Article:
evidence of those complaints. It is also clear that the reviewers
considered the opinions of Plaintiff’s treating physicians. See
Rec. Doc. 24-14 at 22-23, 29. They simply disagreed with those
opinions. We have found, and Plaintiff has cited, no case law
disagreed with the opinions of a claimant’s treating physicians.
In Adams v. Metropolitan Life Insurance Company, the Middle
District of Louisiana recognized that a plan administrator could
disagree with a claimant’s treating physicians, but it could not
“arbitrarily refuse to credit a claimant’s reliable evidence,
including the opinions of a treating physician.” 549 F. Supp. 2d
775, 792 (M.D. La. 2007) (quoting Black & Decker, 538 U.S. at 834).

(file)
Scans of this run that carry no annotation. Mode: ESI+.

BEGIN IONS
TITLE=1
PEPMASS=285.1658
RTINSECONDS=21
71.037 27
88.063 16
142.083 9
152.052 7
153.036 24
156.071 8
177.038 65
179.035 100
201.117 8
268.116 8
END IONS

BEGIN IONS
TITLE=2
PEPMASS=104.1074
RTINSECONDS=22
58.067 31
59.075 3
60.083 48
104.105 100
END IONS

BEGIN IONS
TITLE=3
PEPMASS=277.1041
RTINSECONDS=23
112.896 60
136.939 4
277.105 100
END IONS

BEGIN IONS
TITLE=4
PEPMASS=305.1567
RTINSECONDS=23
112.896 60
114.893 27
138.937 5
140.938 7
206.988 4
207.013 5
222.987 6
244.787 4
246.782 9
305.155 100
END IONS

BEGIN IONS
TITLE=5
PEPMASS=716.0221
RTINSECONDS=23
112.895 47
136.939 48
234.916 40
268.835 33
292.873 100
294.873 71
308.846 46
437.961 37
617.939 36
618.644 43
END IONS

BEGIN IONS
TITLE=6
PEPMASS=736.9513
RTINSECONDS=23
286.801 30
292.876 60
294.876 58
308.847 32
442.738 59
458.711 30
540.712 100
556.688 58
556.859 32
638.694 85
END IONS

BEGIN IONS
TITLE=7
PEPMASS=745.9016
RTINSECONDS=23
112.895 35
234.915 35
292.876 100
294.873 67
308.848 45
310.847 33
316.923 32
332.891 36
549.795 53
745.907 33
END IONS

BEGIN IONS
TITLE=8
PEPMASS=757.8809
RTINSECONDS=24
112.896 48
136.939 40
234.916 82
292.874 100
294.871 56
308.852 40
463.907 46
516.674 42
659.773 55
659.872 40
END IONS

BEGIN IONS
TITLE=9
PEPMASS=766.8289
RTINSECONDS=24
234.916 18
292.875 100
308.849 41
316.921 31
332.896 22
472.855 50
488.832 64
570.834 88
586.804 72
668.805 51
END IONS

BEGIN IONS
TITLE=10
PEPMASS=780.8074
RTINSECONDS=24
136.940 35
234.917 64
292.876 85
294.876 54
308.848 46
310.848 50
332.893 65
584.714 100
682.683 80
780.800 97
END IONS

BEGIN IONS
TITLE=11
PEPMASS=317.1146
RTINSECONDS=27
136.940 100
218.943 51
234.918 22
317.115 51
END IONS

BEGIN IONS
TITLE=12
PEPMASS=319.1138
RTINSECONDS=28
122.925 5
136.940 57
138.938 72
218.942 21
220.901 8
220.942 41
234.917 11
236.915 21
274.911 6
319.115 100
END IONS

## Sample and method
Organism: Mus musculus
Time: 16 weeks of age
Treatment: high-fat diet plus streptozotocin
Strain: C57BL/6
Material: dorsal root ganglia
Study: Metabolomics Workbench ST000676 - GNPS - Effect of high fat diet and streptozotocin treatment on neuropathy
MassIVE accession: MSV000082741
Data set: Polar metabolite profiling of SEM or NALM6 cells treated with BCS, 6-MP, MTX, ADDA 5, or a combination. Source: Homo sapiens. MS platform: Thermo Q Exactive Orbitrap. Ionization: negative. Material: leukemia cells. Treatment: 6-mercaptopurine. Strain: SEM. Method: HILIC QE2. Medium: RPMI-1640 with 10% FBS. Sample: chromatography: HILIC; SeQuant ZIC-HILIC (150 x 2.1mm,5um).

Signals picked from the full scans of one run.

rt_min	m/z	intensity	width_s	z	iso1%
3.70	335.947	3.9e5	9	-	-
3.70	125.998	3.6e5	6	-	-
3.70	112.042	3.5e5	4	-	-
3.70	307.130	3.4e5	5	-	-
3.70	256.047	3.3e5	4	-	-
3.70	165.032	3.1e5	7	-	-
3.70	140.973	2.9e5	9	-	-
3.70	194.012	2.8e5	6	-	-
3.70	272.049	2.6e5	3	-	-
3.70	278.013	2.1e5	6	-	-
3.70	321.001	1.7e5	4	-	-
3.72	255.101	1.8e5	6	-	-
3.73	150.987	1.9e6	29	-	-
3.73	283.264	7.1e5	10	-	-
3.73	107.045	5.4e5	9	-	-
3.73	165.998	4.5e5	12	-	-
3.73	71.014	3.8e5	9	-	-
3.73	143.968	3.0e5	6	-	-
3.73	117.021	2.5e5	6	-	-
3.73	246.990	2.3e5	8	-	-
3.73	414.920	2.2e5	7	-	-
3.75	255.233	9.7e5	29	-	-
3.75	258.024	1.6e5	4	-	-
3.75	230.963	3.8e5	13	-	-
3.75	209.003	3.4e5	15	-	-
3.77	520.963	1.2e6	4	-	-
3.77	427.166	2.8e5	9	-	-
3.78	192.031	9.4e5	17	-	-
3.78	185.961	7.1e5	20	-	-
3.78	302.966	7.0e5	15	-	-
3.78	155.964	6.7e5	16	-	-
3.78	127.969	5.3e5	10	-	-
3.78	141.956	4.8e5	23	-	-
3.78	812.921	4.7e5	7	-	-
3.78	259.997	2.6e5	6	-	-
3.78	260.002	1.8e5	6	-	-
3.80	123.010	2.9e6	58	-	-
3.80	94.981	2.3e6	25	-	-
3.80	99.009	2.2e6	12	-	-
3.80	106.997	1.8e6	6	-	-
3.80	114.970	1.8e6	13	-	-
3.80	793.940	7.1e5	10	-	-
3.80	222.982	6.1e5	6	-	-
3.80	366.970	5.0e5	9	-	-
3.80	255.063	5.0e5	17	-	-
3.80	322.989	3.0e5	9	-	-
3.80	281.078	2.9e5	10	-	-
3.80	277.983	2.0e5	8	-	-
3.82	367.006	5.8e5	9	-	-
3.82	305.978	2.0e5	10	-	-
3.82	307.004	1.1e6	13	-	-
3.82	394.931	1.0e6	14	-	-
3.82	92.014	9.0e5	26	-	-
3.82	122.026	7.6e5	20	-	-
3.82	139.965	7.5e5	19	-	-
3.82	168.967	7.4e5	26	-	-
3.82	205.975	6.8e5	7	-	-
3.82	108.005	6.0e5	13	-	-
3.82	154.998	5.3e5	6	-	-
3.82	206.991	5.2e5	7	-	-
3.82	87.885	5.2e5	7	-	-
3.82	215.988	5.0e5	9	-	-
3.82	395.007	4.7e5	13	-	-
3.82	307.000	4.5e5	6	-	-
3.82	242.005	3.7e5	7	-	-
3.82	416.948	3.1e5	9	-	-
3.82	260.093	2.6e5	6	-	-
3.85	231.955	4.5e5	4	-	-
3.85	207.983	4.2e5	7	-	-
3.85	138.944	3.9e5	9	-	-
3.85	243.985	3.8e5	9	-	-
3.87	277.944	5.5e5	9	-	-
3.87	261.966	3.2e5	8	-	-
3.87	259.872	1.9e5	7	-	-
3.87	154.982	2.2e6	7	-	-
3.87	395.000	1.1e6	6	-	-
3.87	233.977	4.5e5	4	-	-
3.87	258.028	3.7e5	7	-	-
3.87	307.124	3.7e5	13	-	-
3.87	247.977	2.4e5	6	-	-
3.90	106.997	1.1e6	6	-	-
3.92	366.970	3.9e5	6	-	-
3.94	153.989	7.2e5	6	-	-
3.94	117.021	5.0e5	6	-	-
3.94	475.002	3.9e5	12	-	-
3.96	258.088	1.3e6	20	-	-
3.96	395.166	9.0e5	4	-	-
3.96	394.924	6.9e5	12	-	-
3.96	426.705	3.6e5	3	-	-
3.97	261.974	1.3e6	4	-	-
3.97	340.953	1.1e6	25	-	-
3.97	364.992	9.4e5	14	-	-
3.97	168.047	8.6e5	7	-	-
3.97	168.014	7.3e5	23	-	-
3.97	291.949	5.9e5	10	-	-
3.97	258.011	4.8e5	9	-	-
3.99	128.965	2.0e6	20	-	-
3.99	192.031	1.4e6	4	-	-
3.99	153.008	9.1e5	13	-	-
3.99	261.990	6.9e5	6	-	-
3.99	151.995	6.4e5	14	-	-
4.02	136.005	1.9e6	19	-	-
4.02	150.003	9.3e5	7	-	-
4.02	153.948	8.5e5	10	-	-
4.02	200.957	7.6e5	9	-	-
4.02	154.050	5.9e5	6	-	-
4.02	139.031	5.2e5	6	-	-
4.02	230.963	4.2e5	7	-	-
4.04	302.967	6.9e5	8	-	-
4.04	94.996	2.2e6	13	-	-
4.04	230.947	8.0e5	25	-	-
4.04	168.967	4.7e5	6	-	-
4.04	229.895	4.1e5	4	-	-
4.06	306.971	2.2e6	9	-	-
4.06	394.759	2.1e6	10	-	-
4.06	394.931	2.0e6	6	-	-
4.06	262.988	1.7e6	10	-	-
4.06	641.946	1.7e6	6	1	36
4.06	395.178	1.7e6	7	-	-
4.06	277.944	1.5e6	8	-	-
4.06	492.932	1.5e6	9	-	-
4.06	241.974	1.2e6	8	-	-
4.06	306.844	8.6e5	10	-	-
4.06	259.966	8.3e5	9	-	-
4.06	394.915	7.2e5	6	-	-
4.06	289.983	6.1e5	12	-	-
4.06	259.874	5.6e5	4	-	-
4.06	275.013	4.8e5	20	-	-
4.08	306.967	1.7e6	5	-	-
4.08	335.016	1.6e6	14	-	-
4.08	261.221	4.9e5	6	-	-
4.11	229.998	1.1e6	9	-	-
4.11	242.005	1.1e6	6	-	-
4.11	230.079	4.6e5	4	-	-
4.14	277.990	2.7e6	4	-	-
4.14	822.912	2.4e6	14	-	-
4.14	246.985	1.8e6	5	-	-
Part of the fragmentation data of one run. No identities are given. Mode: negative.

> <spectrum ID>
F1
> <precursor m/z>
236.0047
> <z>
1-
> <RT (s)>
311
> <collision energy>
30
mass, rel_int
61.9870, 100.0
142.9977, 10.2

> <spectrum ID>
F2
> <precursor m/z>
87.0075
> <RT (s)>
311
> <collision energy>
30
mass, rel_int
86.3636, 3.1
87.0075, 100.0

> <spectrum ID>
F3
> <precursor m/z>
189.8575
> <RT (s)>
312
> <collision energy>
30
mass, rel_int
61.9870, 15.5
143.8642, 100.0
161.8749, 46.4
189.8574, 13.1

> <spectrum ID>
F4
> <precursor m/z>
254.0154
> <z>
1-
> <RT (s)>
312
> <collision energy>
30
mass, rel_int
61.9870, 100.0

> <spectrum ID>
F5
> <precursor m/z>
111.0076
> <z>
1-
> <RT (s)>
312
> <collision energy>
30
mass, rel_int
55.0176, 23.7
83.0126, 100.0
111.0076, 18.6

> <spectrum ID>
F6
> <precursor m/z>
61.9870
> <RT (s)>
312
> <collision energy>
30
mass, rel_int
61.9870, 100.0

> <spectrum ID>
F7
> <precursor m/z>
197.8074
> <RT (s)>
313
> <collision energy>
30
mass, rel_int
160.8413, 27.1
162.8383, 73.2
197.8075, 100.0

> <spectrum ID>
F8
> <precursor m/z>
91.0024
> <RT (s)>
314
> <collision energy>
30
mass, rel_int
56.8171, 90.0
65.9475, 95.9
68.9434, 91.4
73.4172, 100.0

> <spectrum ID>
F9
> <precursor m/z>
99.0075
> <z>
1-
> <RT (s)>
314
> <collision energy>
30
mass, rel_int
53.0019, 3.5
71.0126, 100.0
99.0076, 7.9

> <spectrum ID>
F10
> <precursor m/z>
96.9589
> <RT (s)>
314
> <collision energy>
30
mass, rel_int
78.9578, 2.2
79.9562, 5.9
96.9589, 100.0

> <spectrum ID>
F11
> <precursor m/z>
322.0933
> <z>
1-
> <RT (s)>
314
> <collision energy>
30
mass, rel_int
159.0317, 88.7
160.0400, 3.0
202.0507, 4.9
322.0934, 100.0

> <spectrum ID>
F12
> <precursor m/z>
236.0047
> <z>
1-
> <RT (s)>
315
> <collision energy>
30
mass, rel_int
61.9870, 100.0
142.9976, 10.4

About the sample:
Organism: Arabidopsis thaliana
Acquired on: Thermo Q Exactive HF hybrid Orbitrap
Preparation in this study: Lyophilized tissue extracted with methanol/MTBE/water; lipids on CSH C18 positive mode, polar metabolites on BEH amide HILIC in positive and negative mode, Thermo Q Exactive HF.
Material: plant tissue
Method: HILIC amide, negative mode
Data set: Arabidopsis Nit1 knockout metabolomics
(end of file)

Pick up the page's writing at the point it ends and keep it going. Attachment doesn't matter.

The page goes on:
Further, the court noted that subjective evidence and complaints
of pain cannot be ignored. Id. at 792-93 (citing Audino v. Raytheon
Co. Short Term Disability Plan, 129 F. App’x 882, 885 (5th Cir.
2005)). In Adams, the plan administrator ignored the claimant’s
claimant’s treating physicians showing that the claimant suffered
from disabling headaches, to conclude that objective evidence of
a disability was not present and therefore that the claim should
be denied. Id. at 792. The district court recognized that the plan
did not limit the record to objective evidence and accordingly
concluded that the plan administrator should not have ignored the
claimant’s complaints and the treating physicians’ assessments.
Id. at 794. Even though the plan administrator could legally
discredit the complaints and assessments, it failed to do so. Id.